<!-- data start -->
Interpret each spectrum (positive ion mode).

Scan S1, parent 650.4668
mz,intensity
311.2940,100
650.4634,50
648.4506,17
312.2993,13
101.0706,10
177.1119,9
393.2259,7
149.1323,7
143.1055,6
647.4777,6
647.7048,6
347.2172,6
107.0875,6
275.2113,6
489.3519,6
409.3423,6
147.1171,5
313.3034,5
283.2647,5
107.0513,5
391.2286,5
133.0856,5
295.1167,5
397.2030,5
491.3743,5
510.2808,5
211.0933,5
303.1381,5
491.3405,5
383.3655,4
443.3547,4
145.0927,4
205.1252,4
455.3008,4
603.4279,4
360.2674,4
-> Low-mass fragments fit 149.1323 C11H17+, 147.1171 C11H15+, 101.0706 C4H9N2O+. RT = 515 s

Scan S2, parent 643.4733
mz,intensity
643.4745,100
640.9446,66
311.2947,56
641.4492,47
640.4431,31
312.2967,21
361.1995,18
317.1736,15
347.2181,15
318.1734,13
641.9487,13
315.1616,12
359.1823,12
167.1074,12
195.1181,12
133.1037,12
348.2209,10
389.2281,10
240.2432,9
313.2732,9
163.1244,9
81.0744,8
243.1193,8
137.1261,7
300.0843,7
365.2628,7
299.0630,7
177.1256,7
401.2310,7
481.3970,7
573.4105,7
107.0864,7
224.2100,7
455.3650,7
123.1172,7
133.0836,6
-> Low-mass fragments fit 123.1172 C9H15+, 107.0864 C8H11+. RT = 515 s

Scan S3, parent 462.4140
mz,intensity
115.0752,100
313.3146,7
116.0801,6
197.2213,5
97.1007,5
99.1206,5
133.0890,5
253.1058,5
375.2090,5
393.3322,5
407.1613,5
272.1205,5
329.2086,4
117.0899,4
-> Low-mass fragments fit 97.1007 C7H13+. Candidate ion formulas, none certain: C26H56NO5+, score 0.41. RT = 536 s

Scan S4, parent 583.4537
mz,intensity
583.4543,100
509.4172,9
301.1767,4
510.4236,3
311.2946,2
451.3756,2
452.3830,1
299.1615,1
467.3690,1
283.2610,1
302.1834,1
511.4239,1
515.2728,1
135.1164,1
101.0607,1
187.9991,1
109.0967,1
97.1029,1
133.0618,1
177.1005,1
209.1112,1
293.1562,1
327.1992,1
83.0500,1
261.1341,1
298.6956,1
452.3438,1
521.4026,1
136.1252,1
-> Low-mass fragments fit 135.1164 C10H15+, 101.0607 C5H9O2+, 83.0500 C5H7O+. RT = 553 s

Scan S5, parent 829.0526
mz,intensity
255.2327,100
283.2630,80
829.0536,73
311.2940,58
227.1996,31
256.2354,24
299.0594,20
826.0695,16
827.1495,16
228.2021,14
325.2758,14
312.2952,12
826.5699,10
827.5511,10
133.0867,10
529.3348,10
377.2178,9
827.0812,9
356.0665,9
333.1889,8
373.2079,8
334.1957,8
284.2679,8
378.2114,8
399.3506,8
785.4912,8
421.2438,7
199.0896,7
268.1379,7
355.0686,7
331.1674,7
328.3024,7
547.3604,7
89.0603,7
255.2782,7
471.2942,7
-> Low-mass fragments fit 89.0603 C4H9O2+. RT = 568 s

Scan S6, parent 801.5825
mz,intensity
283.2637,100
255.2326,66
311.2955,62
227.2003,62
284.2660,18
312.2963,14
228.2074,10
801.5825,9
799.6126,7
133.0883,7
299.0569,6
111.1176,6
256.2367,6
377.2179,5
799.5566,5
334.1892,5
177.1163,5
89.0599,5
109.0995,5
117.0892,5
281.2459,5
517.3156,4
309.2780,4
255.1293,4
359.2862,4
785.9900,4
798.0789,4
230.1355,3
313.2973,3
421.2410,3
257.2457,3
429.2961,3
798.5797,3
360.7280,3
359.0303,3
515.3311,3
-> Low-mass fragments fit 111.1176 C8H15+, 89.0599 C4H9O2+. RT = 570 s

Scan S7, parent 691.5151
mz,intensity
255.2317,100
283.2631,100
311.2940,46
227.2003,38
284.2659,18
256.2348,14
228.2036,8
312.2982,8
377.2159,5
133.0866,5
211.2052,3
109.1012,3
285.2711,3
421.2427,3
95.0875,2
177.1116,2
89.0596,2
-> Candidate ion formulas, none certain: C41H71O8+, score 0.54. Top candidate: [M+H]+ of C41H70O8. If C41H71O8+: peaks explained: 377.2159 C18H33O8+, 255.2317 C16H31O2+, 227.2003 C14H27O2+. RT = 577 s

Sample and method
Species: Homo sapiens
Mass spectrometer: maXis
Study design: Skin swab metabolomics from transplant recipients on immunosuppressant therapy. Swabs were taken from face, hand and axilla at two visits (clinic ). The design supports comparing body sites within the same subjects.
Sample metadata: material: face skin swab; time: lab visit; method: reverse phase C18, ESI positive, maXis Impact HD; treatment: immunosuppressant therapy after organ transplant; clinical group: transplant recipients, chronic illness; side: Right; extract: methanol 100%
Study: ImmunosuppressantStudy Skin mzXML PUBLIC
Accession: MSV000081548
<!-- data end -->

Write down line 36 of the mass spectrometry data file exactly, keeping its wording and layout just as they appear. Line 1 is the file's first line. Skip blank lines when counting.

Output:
205.1252,4